The first documented record of breast cancer is from Ancient Egypt and is found in the “Edwin Smith Papyrus” dating from 1500 BC. The papyrus lists 48 surgical cases with details of treatments. Case 45 “instructions concerning bulging tumours on the breast” rather ominously states, “for this there is no cure”.
It was Hippocrates in the 5th century BC who gave cancer its name – karkinos, the Greek word for crab. He noticed that the swollen blood vessels around a tumour resembled the pincers of a crab.
Hippocrates believed that illness was caused when the “humours” were in a state of imbalance. In the case of cancer this was due to an excess of black bile or “melancholia” (melas=black, cholia=bile). He advised cures such as bleeding, purging, emetics and also the removal of tumours.
For centuries breast cancer had the nickname “The Nuns ‘Disease “due to the prevalence of the disease in convents. Modern epidemiologists put this down to the increased risk of breast cancer in women who have not had children and have not breast fed. But, in the view of a 17th century doctor Bernadino Ramazinni, it was a lack of intercourse which caused disturbances in the uterus which then led to cancerous tumours in the breast.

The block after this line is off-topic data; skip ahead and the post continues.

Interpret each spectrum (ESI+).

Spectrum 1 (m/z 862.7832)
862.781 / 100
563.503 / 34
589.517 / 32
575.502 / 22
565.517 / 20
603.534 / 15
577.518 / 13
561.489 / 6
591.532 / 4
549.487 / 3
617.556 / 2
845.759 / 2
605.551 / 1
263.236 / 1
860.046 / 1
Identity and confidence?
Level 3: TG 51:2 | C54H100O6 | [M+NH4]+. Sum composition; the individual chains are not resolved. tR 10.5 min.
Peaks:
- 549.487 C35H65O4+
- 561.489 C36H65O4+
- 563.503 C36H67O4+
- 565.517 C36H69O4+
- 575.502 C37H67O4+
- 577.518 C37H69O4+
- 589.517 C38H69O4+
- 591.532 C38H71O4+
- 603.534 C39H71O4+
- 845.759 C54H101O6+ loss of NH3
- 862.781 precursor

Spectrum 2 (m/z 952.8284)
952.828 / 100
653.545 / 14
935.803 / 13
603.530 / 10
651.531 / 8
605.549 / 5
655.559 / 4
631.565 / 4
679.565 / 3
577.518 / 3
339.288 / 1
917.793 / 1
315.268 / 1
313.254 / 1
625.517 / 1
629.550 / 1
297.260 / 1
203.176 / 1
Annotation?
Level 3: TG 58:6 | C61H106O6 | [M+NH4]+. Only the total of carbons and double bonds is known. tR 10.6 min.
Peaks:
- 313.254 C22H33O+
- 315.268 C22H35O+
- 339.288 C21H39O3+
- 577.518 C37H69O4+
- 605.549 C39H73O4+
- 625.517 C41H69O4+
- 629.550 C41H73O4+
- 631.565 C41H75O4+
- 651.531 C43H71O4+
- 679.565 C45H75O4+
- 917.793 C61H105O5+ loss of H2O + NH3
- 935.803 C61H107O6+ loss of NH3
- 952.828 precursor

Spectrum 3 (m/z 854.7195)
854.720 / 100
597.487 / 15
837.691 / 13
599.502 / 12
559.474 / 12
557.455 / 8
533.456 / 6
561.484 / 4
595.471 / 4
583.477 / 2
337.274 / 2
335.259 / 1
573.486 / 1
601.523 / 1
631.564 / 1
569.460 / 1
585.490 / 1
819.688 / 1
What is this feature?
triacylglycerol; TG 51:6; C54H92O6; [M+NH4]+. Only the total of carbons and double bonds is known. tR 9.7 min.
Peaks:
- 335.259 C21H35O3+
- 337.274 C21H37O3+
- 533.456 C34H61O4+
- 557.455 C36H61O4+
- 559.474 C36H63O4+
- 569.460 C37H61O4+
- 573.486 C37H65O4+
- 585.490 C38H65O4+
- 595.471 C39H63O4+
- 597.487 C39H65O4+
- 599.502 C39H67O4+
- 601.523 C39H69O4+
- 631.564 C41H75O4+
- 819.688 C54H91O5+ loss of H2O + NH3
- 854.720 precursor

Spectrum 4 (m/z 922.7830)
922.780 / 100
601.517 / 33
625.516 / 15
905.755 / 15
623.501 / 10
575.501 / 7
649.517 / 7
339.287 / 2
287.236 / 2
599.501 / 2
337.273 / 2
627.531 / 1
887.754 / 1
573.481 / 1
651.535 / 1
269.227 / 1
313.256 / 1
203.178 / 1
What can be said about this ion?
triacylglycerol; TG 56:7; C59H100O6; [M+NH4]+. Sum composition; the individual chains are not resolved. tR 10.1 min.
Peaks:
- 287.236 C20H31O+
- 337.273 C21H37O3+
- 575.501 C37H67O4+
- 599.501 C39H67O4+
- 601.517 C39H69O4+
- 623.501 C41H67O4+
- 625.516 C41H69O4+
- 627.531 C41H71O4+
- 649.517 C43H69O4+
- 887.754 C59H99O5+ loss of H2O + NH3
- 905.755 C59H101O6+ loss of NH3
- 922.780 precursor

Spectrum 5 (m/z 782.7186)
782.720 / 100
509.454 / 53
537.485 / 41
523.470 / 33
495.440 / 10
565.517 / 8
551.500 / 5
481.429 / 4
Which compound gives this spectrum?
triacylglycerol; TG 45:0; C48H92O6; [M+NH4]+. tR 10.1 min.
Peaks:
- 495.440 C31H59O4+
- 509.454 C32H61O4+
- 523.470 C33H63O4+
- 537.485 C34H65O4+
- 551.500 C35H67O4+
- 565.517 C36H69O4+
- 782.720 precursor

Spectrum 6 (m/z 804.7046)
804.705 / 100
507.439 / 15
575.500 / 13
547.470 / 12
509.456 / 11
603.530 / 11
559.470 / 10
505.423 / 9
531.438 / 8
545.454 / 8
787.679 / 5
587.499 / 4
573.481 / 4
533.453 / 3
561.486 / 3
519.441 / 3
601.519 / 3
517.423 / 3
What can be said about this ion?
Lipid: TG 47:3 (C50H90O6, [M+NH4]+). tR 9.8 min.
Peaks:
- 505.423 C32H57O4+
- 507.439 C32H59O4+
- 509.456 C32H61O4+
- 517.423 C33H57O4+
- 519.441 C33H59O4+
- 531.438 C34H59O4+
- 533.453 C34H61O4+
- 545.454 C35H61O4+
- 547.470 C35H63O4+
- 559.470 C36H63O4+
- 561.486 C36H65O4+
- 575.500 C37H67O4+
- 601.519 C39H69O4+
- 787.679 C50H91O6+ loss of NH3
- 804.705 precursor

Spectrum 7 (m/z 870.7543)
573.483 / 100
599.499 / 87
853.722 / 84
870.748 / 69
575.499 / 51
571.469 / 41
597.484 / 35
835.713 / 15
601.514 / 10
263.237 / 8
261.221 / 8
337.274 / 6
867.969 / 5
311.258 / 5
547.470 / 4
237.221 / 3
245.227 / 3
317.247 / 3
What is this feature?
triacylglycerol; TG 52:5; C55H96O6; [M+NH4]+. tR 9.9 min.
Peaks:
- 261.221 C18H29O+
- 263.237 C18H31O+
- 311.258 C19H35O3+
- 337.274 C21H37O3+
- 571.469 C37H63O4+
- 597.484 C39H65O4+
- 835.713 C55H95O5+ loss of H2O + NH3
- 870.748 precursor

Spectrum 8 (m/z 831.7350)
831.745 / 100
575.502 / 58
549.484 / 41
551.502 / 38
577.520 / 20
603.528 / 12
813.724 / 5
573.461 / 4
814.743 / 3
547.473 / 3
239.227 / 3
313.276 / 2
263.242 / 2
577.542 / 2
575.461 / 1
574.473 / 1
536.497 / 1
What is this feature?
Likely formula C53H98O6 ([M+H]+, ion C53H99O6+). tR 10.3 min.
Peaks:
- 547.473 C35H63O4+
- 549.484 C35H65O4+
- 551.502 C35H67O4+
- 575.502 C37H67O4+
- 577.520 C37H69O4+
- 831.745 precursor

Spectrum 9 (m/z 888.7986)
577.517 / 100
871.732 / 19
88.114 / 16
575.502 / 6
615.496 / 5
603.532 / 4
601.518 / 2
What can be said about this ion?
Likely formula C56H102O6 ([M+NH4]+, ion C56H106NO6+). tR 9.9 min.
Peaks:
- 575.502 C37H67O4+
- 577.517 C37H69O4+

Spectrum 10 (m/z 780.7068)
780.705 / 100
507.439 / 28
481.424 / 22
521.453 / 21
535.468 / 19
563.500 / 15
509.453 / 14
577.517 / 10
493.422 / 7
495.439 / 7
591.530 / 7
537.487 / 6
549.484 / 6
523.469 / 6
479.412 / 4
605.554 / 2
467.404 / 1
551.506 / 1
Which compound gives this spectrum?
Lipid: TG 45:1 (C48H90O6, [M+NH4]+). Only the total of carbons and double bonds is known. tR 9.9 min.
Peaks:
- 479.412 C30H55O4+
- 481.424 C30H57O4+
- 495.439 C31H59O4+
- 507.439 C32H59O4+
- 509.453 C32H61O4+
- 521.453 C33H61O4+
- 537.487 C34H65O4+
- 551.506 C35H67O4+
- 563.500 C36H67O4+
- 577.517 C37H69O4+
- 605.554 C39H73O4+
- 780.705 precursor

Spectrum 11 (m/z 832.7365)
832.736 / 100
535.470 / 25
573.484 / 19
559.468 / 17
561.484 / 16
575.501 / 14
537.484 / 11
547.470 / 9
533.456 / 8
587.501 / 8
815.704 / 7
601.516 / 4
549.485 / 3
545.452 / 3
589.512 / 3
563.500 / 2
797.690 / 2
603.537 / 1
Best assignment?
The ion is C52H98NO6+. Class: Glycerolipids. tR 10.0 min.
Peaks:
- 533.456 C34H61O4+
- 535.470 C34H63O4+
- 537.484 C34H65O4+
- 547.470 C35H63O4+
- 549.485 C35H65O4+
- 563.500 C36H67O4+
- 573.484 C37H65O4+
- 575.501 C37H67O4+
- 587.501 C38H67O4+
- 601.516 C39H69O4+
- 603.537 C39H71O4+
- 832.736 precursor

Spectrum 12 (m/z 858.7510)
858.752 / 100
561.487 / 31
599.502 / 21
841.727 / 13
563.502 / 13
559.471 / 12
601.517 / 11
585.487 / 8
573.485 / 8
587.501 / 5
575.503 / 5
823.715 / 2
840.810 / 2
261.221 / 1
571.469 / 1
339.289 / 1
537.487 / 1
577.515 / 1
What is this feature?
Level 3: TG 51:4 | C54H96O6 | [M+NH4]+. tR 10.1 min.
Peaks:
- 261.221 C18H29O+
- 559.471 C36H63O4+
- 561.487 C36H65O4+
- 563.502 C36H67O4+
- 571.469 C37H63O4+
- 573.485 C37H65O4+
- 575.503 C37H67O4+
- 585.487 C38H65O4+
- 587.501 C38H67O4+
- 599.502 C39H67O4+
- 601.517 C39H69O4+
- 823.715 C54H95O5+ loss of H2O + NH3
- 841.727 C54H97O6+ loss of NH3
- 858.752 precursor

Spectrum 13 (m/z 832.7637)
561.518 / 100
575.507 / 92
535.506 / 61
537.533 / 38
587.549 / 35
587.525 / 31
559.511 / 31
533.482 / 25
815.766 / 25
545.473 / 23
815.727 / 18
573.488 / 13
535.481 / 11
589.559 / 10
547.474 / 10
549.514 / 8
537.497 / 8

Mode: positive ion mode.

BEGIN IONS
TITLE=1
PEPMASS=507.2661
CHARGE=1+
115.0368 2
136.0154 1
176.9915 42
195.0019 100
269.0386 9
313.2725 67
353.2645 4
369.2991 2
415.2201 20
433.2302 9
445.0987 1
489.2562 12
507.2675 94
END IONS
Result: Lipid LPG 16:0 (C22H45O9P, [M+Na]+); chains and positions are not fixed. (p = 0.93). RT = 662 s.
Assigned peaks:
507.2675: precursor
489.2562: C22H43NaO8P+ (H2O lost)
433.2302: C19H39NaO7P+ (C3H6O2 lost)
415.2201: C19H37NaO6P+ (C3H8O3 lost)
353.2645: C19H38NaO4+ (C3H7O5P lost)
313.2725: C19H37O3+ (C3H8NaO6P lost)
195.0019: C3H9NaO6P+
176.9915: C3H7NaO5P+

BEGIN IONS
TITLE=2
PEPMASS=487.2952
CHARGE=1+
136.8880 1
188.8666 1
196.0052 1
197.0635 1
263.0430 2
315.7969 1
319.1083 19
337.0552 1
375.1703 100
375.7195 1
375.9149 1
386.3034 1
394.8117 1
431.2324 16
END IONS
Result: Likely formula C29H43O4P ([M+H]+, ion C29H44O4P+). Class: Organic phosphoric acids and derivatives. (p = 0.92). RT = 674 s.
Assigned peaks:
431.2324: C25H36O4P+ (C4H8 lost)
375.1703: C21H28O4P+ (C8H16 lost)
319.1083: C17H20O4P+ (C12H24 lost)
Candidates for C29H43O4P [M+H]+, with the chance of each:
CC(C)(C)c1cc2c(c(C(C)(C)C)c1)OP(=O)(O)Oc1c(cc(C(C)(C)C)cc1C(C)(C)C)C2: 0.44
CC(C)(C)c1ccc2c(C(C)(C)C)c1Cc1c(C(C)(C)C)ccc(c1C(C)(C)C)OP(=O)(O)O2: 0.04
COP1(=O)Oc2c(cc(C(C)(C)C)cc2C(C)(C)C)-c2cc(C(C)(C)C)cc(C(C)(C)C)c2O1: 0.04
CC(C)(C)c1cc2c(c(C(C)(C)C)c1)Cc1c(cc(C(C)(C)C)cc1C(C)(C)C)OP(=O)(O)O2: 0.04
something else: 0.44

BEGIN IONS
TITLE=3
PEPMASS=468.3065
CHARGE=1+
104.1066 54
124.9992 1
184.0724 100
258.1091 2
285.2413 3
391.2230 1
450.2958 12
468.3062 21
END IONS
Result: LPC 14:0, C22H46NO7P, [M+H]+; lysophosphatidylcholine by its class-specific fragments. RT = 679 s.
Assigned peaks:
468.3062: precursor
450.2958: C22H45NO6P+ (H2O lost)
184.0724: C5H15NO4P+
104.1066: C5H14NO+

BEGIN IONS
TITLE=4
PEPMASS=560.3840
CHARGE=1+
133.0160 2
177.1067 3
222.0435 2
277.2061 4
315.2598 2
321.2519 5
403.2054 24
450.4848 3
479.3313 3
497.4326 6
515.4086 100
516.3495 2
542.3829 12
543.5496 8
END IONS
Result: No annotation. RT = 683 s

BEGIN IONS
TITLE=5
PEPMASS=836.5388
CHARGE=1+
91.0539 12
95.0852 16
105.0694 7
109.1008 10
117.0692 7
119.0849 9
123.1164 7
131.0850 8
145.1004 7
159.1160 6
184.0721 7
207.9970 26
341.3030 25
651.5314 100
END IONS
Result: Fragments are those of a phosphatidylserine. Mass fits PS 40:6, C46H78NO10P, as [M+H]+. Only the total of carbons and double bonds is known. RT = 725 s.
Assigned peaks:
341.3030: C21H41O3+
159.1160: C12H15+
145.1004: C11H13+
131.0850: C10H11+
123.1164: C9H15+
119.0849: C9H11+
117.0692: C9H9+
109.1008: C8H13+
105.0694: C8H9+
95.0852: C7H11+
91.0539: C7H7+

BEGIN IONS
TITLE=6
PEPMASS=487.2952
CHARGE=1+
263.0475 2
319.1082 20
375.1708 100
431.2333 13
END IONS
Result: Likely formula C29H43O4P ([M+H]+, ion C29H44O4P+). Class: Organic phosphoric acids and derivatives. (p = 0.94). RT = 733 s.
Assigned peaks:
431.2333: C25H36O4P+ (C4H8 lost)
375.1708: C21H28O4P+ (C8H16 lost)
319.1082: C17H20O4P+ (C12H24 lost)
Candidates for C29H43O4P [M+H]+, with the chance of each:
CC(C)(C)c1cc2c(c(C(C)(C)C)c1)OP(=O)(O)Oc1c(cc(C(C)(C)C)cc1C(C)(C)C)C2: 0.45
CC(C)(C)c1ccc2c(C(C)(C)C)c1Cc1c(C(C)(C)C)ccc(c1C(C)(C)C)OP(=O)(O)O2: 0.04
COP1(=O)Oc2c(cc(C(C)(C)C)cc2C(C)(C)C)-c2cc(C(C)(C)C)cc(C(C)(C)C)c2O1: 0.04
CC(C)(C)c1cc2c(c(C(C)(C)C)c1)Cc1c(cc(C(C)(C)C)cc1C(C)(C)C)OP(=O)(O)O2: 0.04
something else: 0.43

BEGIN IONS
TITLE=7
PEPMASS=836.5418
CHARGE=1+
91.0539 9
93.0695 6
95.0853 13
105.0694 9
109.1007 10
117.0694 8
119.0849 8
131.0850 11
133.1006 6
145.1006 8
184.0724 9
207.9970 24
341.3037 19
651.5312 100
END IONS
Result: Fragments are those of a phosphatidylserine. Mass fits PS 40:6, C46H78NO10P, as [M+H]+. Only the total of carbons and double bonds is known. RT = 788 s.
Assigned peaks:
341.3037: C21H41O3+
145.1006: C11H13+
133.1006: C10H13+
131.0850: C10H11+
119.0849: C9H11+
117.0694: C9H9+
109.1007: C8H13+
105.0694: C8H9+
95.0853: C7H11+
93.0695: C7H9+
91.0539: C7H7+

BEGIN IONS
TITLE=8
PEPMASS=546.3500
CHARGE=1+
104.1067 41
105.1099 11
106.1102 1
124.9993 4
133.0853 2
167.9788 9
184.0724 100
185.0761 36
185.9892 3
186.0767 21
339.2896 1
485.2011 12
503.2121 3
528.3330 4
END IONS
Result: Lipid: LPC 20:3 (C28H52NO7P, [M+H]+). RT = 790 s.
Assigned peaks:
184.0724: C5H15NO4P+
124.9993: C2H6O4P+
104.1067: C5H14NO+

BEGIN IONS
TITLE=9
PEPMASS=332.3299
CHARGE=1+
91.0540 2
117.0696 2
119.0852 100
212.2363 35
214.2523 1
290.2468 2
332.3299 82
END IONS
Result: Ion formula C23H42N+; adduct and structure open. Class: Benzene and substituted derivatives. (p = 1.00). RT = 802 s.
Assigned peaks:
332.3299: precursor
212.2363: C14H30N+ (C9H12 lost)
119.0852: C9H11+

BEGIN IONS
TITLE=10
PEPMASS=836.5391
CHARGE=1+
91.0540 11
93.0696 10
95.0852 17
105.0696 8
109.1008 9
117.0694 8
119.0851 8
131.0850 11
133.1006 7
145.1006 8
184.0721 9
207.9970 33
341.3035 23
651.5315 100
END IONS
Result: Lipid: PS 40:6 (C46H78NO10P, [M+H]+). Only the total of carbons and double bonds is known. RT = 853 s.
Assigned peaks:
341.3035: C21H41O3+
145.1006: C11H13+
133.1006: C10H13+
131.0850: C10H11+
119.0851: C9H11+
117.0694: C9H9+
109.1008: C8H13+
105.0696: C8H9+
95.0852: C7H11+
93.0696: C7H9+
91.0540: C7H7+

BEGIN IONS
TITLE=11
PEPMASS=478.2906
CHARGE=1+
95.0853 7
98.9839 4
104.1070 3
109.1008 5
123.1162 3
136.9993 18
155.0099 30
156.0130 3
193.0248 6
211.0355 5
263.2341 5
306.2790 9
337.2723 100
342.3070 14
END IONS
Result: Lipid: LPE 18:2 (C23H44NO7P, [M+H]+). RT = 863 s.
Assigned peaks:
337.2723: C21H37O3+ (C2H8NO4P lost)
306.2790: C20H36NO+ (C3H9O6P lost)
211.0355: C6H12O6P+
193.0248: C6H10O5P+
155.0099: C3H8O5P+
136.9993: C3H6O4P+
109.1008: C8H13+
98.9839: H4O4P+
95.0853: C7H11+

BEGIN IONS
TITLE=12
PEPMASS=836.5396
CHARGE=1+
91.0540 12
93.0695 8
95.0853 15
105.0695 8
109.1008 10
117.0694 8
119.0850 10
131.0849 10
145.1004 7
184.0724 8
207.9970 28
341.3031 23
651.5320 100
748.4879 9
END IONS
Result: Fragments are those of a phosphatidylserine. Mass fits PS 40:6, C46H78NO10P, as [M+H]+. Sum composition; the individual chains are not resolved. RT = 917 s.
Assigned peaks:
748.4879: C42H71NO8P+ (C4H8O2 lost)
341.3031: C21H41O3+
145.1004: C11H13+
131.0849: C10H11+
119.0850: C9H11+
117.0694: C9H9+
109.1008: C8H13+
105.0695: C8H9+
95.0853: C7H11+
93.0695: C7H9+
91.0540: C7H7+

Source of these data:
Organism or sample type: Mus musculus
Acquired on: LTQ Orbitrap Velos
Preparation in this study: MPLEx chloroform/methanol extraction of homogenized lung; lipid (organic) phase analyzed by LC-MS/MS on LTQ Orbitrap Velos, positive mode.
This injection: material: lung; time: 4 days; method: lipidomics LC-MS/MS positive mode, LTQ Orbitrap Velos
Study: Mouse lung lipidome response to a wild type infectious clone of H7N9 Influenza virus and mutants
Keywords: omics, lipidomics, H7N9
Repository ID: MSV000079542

Other bizarre explanations as to why breast cancer occurred included tight clothing and lacing, depression and a blow to breast.
Mastectomies have been performed since ancient times. The most famous account of a pre-anaesthesia mastectomy comes from the author Fanny Burney who underwent a mastectomy in 1811. She wrote an account of her ordeal in a letter to her sister some months later. It makes for harrowing reading.
The 19th century saw two major breakthroughs in surgery –anaesthesia was first used by William Morton in 1846 and in 1865, Joseph Lister began experiments leading to the understanding of the spread of infection and the introduction of sterile surgery. In 1869 Lister performed a mastectomy on his sister on the dining room table using ether as anaesthesia and carbolic acid as his antiseptic.
Many anticancer drugs were discovered accidentally:
– The effect on the lymphatic system of sulphur mustard gas used in the 1st world war eventually led to the use of chemotherapy.
– Tamoxifen was created in 1962, during experiments to create a “morning after” pill. It was later discovered to be a powerful oestrogen blocker.
Leopold, Ellen. 1999. A Darker Ribbon: Breast Cancer, Women, and their Doctors in the Twentieth Century. Boston: Beacon Press.
Mukhjerjee, Siddhartha. 2011. The Emperor of All Maladies: A Biography of Cancer. Harper Collins
Olson, James. 2002. Bathsheba’s Breast: Women, Cancer, and History. Baltimore: John Hopkins Press.